Exports contributed 0.6 percentage points to growth, driven by a rise in goods and services exports. Services exports were supported by arrivals of international students and tourists following the re-opening of Australia’s international borders. Goods exports were supported by a surge in rural exports (mainly wool and cotton) and mineral ores, offsetting falls in exports of coal and gas due to weather and other disruptions.
Imports more than offset this increase (detracting 0.8 percentage points from growth) due to the rising number of Australians travelling overseas.
Changes in inventories contributed 0.2 percentage points to growth after a fall in the June quarter, with the largest contributors mining and retail trade, in the lead up to Christmas.
Strong household consumption across the states and territories
State final demand rose in all states and territories with the exception of Victoria where growth stagnated. This follows a strong performance in 2021-22 (see our recent state and territory analysis here). Key contributors to increased domestic activity were centered around hospitality and travel-related expenditure which increased across most states and territories. In Western Australia, transport services increased more than 30 per cent over the quarter as travel rebounded after borders reopened in the March quarter of 2022.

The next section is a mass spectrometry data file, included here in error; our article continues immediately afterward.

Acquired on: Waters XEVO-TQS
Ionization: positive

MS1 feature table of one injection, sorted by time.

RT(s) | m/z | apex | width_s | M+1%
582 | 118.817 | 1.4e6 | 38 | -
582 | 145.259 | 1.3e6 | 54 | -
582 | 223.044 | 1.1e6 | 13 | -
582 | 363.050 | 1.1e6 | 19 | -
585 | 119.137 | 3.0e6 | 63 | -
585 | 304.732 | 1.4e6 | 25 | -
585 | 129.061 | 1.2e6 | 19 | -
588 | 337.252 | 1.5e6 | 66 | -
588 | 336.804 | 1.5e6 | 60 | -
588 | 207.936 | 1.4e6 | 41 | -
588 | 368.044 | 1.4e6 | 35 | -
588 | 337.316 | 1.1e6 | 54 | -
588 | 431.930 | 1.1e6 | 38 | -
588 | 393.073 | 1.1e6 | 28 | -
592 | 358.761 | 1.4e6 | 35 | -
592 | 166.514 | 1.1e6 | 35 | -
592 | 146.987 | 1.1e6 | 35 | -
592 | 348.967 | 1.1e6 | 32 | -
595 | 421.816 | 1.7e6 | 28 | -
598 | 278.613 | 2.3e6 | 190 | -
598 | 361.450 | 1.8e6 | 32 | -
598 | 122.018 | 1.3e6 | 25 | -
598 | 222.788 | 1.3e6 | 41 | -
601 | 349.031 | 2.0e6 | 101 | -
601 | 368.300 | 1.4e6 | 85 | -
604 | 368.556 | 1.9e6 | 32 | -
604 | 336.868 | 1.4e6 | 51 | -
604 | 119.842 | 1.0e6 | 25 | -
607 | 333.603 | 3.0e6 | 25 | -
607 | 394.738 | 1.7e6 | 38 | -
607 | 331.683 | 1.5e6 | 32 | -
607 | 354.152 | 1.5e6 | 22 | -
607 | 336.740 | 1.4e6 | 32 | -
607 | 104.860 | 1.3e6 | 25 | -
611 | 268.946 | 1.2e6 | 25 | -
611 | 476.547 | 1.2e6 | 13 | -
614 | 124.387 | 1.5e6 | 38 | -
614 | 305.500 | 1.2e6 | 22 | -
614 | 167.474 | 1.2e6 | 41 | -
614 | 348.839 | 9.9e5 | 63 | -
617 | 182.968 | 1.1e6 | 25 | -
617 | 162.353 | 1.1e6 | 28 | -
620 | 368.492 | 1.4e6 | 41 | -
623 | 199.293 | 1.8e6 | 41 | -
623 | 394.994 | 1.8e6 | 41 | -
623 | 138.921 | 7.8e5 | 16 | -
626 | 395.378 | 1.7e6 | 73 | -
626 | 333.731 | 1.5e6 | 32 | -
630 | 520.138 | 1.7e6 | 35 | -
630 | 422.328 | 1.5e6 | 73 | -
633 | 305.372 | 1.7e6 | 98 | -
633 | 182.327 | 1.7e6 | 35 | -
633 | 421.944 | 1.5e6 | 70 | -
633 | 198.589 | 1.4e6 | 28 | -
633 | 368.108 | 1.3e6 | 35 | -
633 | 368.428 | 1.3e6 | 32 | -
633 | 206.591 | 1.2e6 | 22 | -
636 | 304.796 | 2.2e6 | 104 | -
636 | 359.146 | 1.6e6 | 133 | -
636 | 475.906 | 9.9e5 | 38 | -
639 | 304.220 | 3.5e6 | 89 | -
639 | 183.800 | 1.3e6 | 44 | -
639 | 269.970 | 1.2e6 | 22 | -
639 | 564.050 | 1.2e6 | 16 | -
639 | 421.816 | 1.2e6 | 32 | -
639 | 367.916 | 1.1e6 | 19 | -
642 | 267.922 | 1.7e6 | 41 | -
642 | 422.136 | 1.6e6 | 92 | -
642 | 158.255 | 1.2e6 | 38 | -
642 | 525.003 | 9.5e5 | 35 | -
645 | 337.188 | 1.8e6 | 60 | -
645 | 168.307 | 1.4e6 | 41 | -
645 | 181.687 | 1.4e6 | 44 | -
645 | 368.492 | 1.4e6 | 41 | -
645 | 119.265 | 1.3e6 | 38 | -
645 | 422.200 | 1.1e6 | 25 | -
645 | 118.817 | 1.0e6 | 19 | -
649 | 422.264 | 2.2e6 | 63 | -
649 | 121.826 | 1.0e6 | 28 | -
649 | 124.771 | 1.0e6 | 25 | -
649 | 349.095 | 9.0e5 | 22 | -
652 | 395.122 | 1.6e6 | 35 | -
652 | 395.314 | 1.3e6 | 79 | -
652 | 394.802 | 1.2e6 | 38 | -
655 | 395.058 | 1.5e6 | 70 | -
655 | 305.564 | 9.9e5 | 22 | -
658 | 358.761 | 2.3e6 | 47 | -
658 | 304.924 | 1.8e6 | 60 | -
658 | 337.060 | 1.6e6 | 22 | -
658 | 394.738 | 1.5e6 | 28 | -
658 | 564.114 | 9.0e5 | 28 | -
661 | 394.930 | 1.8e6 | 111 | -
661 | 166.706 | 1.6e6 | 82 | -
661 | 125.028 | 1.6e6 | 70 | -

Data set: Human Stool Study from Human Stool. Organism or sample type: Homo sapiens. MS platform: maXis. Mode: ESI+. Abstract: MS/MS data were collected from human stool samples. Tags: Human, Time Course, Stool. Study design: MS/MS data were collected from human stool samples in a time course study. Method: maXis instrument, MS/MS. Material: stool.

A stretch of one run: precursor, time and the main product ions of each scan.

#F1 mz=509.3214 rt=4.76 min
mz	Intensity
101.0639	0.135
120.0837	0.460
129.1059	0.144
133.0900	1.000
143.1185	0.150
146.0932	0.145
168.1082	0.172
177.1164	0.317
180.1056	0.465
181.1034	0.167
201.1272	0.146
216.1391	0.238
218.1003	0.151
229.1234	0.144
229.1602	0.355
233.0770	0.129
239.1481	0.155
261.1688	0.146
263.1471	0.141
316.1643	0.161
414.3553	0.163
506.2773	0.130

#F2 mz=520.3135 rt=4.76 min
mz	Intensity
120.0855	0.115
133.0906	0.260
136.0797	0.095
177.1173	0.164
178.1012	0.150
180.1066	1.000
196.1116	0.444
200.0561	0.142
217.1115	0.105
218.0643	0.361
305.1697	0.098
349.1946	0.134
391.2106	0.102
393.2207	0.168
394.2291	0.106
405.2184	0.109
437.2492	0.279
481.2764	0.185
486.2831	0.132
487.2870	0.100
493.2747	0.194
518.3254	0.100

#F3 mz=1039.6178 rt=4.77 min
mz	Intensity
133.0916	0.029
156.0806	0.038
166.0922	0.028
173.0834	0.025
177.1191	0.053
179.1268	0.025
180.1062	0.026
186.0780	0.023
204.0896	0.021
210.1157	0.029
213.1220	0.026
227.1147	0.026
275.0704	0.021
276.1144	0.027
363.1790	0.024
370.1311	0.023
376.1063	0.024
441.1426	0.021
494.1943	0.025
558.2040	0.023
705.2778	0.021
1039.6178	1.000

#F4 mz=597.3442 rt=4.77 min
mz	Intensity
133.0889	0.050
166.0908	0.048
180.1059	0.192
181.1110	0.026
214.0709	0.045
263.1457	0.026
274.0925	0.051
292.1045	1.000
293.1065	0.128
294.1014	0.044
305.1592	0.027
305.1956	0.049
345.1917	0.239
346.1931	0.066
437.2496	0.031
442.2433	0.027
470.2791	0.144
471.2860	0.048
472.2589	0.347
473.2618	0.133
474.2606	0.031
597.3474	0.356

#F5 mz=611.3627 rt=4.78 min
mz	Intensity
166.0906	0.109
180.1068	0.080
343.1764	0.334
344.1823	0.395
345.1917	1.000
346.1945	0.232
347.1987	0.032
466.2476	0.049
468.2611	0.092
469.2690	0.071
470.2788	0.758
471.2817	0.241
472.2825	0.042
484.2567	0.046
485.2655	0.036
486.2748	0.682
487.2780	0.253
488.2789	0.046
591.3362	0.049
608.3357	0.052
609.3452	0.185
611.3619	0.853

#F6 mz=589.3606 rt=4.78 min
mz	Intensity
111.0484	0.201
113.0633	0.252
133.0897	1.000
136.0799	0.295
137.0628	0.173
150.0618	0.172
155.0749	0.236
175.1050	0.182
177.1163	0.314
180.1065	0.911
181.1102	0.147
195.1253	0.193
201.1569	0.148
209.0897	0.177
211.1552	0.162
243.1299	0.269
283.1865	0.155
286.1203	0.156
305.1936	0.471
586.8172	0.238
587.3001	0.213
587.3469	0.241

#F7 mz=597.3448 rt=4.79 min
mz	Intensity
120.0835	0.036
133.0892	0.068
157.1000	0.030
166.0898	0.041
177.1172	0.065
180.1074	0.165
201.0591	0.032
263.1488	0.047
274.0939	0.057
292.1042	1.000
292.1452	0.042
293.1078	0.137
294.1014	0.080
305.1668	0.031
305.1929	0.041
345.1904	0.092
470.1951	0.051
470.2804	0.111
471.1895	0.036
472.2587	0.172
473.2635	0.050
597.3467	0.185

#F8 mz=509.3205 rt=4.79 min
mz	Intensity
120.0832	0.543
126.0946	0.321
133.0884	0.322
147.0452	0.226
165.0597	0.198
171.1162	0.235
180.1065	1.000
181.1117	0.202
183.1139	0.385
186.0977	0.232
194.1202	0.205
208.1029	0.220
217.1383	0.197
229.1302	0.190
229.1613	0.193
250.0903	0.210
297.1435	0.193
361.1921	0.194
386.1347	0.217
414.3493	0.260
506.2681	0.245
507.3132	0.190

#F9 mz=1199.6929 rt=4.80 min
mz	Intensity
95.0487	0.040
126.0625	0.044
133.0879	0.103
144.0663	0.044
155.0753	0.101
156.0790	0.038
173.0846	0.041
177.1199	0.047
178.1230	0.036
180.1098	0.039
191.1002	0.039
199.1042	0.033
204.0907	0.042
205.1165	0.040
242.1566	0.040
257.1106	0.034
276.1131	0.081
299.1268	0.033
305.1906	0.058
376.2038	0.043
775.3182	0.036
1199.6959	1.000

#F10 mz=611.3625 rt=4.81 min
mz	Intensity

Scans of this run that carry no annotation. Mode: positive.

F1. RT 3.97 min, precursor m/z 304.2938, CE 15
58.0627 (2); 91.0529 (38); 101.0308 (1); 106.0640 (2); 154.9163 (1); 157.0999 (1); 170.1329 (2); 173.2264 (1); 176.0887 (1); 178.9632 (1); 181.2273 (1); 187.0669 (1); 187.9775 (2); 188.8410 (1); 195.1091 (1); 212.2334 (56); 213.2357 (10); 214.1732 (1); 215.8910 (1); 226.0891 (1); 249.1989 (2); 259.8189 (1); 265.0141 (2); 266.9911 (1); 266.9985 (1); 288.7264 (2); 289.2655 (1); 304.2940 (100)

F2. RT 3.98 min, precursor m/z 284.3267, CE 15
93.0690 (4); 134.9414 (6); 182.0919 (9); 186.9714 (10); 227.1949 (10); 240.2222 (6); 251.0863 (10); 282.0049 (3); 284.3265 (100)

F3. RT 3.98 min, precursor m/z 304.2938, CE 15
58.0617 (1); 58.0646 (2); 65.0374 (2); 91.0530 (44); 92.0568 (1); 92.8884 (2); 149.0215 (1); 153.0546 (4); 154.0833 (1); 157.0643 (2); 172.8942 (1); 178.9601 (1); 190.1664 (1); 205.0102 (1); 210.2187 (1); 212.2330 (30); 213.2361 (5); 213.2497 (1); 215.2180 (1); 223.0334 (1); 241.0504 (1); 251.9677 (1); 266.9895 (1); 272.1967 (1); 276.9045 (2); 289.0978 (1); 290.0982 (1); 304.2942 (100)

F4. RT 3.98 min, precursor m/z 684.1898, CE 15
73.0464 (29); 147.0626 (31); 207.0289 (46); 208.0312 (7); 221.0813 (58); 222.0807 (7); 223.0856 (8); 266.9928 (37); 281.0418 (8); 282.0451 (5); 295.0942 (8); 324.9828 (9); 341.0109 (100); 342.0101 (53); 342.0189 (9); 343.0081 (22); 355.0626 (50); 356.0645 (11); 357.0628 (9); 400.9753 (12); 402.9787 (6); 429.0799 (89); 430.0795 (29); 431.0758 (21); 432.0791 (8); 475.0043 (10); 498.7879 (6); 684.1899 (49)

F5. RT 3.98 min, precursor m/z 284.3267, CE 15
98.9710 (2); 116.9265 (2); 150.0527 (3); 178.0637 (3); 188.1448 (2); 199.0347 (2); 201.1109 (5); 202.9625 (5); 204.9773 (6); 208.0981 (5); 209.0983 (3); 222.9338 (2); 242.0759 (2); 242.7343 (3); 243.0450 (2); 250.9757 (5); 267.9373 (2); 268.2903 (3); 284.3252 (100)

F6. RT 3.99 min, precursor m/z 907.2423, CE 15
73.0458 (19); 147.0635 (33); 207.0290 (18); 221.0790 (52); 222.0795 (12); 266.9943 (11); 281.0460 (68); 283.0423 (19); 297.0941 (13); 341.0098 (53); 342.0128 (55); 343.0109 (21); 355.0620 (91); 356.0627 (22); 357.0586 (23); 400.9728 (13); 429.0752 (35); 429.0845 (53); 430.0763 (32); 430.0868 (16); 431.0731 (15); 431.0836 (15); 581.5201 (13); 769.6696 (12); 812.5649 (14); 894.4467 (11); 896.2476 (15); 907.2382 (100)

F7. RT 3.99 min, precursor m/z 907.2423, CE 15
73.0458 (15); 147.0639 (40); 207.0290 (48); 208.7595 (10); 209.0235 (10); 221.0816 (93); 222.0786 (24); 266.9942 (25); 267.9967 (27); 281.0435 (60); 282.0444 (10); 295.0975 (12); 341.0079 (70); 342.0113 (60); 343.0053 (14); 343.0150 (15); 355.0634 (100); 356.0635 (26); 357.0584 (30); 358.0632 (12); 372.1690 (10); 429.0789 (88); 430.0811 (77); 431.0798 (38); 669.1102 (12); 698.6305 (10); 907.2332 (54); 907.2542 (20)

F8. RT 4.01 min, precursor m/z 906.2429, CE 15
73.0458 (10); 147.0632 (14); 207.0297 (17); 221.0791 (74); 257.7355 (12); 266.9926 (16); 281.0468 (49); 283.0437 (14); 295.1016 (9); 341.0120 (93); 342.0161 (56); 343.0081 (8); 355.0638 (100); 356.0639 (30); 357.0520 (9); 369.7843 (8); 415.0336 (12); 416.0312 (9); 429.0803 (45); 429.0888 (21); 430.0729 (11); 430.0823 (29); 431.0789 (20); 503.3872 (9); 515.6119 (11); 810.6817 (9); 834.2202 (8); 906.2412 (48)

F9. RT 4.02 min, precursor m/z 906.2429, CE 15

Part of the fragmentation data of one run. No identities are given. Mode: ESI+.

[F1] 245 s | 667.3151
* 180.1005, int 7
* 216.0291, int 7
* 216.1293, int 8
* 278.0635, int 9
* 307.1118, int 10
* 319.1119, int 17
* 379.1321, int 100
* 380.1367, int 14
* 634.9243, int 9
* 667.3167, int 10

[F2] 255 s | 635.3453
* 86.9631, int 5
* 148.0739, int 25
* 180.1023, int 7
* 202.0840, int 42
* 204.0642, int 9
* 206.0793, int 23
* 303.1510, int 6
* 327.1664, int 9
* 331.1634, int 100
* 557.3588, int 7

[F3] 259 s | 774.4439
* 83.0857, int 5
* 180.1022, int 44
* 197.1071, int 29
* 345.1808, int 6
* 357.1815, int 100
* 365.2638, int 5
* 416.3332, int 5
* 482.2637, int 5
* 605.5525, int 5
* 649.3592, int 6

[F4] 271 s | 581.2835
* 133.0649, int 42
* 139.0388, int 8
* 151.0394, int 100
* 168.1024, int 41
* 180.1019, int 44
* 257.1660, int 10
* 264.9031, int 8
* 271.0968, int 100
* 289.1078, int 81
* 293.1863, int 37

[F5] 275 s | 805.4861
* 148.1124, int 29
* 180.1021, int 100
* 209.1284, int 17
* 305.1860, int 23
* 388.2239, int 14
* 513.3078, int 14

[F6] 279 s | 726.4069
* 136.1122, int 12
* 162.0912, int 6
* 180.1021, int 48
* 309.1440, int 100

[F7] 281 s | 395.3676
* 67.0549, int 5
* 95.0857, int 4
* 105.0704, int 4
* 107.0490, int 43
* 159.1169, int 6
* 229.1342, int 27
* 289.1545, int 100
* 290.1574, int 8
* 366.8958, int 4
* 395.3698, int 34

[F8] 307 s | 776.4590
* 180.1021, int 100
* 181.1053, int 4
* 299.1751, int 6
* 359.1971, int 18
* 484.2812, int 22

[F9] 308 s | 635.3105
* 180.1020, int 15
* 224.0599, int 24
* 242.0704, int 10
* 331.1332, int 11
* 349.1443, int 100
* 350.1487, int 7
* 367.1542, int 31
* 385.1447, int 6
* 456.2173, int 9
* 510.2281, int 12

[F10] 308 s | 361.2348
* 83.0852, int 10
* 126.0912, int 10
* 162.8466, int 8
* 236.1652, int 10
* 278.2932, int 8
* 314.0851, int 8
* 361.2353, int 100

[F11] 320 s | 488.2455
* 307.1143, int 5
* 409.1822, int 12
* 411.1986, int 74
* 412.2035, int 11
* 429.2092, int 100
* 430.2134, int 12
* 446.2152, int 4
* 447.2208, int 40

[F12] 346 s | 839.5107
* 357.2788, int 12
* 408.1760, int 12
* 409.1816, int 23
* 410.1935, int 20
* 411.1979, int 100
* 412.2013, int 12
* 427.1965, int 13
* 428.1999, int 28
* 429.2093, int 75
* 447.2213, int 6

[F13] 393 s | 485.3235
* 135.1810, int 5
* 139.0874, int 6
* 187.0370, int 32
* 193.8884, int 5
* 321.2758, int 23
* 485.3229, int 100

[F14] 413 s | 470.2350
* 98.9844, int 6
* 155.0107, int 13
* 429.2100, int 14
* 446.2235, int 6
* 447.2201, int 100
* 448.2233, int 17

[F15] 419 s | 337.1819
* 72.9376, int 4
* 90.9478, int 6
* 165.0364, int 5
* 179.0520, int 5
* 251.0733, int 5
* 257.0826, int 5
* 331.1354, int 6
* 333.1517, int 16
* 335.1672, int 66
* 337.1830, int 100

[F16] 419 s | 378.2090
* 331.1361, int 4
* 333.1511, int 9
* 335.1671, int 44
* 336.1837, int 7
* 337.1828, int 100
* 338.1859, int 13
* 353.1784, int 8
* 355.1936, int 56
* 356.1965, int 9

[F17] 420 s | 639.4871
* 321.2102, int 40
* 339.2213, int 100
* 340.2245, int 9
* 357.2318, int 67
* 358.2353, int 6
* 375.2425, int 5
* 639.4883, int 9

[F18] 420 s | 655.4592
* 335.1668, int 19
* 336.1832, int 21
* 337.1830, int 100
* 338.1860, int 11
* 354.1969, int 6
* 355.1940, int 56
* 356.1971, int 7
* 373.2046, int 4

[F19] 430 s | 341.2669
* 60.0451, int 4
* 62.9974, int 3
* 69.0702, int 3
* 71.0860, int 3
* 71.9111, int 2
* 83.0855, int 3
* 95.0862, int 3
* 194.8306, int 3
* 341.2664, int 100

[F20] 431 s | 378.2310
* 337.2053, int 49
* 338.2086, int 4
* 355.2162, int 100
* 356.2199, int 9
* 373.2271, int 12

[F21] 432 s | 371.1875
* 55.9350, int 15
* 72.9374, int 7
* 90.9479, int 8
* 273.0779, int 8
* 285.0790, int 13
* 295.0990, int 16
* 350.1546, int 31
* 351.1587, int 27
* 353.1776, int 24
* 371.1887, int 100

In Victoria, increases in private consumption and investment were offset by falls in public consumption and investment as the government reduced health-related spending and acquired fewer assets.
The Northern Territory saw the strongest quarterly growth of 2.7 per cent on the back of increased investment in residential construction, road infrastructure and utilities.
The recent floods in New South Wales have led to increased government expenditure across the affected regions due to assistance and repairs. Despite the conditions, New South Wales saw positive growth, with state final demand increasing 0.7 per cent through the quarter.
Increases in final consumption have been partly offset by a slowdown in the residential property market that is beginning to respond to the rate hikes delivered by the RBA. This led to decreases in housing transfer costs across most states and territories, most notably in Victoria and New South Wales which recorded declines of 10.4 and 15.5 per cent over the September quarter.